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Movie Review:13 Conversations About One Thing

Story: And that one thing is: happiness - or the pursuit thereof, the philosophy about, the quest for, the fleeting fluidity of, the choices we make to attain it, the jealousy of those that innately seem to possess it, the time spent thinking about it and the entitlement to it (as many Americans seem to believe).

Writer-director Jill Sprecher (Clockwatchers) does a fine job with this, her second film. It is engrossing from beginning to end. She bends time as we quickly learn that the stories we are watching are not necessarily in chronological order. There are 13 vignettes with four major stories. The characters' lives occasionally interconnect and cross paths and we are shown a little about happenstance, fate, choice, illusion, reality, luck, guilt, optimism, pessimism and realism. I cared about all of the characters even though she depicts many of them in the worst light. A hard thing to achieve and worth your time.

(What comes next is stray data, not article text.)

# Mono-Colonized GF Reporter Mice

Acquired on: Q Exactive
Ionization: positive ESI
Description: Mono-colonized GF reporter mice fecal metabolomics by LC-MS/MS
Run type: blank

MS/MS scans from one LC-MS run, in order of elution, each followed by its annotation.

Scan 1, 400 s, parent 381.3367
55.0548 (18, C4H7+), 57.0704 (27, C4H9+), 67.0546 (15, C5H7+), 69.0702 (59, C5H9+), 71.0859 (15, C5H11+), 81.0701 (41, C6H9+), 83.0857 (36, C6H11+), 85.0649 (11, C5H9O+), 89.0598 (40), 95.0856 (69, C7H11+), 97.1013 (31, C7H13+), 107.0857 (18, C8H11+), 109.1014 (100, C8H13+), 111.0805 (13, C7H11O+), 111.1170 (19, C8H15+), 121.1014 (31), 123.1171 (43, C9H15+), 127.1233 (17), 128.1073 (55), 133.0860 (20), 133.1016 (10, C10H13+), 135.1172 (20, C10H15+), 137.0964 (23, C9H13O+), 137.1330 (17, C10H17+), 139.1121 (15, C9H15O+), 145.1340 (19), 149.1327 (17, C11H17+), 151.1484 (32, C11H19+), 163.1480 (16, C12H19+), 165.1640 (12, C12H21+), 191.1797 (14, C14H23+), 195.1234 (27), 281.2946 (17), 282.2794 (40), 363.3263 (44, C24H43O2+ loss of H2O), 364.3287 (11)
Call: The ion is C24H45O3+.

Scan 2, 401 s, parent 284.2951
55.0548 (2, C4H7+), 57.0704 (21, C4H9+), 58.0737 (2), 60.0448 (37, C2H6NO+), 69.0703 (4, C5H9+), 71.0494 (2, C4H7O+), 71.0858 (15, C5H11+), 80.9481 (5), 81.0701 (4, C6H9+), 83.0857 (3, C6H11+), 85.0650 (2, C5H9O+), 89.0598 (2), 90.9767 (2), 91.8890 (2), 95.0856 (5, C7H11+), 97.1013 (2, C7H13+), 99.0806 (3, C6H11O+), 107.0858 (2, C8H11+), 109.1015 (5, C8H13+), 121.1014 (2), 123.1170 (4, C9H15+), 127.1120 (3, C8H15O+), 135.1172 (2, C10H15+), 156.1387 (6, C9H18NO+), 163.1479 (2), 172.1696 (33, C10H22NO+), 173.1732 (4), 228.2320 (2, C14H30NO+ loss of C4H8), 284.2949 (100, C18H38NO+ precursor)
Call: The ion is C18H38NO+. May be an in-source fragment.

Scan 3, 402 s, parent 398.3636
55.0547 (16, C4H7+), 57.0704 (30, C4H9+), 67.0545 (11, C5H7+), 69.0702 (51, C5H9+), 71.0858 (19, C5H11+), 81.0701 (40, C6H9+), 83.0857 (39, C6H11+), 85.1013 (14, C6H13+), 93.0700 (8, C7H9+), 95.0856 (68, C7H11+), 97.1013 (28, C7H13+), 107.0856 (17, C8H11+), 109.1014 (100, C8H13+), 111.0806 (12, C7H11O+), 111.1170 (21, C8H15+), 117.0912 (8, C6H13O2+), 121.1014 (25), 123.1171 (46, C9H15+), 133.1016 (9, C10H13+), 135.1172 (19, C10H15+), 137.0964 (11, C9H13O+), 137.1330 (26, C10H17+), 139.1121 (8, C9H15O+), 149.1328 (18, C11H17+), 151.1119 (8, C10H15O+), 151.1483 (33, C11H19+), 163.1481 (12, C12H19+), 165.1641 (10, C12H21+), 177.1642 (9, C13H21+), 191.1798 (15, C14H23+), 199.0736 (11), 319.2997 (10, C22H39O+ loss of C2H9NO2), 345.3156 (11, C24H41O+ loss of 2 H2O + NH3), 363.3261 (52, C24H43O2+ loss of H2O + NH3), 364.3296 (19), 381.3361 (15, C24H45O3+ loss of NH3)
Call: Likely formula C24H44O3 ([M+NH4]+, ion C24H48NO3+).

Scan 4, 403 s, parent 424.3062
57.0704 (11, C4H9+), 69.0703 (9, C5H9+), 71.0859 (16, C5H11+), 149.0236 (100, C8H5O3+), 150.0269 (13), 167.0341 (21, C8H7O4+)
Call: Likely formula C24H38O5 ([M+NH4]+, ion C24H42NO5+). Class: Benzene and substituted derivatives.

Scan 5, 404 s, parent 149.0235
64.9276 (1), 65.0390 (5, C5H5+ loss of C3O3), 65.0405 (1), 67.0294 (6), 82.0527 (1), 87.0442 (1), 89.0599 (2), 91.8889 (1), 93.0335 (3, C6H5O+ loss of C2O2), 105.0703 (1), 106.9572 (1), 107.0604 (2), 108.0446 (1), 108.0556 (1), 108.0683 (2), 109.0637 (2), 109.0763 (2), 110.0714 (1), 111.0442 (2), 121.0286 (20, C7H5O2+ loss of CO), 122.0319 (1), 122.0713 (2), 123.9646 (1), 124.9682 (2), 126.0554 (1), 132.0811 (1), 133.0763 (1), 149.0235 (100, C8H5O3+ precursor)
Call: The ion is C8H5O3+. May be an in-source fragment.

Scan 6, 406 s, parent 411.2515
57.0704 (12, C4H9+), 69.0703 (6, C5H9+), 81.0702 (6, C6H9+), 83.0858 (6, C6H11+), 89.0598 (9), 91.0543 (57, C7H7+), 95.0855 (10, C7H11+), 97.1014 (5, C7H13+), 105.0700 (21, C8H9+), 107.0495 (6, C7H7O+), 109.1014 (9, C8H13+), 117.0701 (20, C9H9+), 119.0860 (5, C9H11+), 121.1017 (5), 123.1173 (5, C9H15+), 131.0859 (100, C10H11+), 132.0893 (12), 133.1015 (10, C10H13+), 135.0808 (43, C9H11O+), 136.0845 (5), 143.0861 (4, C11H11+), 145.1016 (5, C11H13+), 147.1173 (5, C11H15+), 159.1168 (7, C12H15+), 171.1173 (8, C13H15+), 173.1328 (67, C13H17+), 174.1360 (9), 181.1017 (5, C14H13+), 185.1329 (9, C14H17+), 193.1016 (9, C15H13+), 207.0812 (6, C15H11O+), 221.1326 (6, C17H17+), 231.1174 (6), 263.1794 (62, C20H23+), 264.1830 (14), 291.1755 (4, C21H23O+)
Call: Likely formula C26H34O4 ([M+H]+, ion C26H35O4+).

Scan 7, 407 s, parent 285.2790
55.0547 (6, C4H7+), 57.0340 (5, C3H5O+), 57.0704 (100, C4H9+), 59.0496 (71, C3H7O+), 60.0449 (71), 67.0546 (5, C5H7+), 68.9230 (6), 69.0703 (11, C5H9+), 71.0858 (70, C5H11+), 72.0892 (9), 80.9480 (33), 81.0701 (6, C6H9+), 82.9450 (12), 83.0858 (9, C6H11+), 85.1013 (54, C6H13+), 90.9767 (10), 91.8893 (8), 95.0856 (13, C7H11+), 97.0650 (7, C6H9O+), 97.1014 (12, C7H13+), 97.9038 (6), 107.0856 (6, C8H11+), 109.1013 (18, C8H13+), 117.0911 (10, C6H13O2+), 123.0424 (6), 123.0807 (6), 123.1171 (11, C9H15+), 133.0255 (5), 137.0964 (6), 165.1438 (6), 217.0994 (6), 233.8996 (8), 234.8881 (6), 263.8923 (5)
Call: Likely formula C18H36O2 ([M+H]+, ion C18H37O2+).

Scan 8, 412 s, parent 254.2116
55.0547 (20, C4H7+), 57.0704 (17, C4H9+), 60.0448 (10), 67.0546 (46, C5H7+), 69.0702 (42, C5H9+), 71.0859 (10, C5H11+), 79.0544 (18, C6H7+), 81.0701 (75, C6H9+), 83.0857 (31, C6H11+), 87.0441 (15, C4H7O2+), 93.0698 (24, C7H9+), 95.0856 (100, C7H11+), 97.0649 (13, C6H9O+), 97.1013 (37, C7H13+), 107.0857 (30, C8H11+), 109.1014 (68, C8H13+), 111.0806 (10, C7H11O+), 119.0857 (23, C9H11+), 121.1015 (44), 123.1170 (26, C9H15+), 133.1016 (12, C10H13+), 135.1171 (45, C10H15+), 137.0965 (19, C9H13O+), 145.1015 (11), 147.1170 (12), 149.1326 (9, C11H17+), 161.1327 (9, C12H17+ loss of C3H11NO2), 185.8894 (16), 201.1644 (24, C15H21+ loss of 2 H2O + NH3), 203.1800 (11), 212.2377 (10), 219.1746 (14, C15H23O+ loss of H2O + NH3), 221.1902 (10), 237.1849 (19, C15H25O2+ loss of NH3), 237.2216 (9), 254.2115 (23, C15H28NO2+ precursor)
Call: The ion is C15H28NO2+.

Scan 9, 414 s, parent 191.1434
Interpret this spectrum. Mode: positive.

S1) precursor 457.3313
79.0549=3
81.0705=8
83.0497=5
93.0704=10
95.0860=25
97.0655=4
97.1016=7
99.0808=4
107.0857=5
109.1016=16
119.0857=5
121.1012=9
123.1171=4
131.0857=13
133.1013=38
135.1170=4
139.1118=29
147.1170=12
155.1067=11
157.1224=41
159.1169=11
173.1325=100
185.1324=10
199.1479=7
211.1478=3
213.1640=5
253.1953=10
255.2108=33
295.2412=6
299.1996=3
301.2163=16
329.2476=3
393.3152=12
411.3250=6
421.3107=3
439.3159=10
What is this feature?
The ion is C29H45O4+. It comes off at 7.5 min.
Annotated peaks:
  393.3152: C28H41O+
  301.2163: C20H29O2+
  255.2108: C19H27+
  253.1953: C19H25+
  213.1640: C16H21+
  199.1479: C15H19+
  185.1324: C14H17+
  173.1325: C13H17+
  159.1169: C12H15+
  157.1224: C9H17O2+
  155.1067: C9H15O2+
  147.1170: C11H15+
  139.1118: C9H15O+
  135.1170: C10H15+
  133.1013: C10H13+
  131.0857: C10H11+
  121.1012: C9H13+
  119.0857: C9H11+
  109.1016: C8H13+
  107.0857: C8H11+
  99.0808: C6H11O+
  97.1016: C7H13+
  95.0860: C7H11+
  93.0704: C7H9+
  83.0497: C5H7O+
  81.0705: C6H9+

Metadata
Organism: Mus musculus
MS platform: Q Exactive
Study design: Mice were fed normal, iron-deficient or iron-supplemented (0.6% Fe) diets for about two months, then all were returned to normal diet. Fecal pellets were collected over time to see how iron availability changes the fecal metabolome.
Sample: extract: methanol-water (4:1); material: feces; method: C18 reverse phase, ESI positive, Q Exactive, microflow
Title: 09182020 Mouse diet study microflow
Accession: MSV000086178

Acting: A fine cast including an outstanding (as always) Alan Arkin. He should be made a national treasure. Matthew McConaughy, who I was about to put in the bad choices, overrated growing category list was right on the money in this part. John Turturro and Amy Irving looked and acted somewhat catatonic. Clea DuVall and Tia Texada were also fine.

Critters: None (I think critters always elevate the happiness factor)

Food: Coffee Shop food and home made cookies.

Visual Art: Some nice touches on the four major characters' locales.

Blatant Product Placement: Minetta Lane Theater (some of the scenes are shot on this charming street - Minetta Lane, at night).

Soundtrack: Hardly any.

Opening Titles: I don't remember. The 13 vignettes are separated by title cards.

Theater Audience: Pretty crowded for a film that has been around for a while.

Quirky Meter: 3

Squirm Scale: 0

Oscar Worthy: Alan Arkin is worthy of a nomination.

Nit Picking: Other than some feelings of claustrophobia in the various locations I have no nits to pick. Many indie films do not allow for lots of breathing room in their budgets.

Big Screen or Rental: Rental would be fine. Here are some of Alan Arkin's great films for you to rent: Slums of Beverly Hills, Gattaca. Mother Night. Glengarry Glen Ross, The In-Laws, The Little Murders, Catch-22, Popi, Inspector Clouseau, The Russians Are Coming, the Russians Are Coming.

Length: 100 minutes.

LOBO HOWLS: 7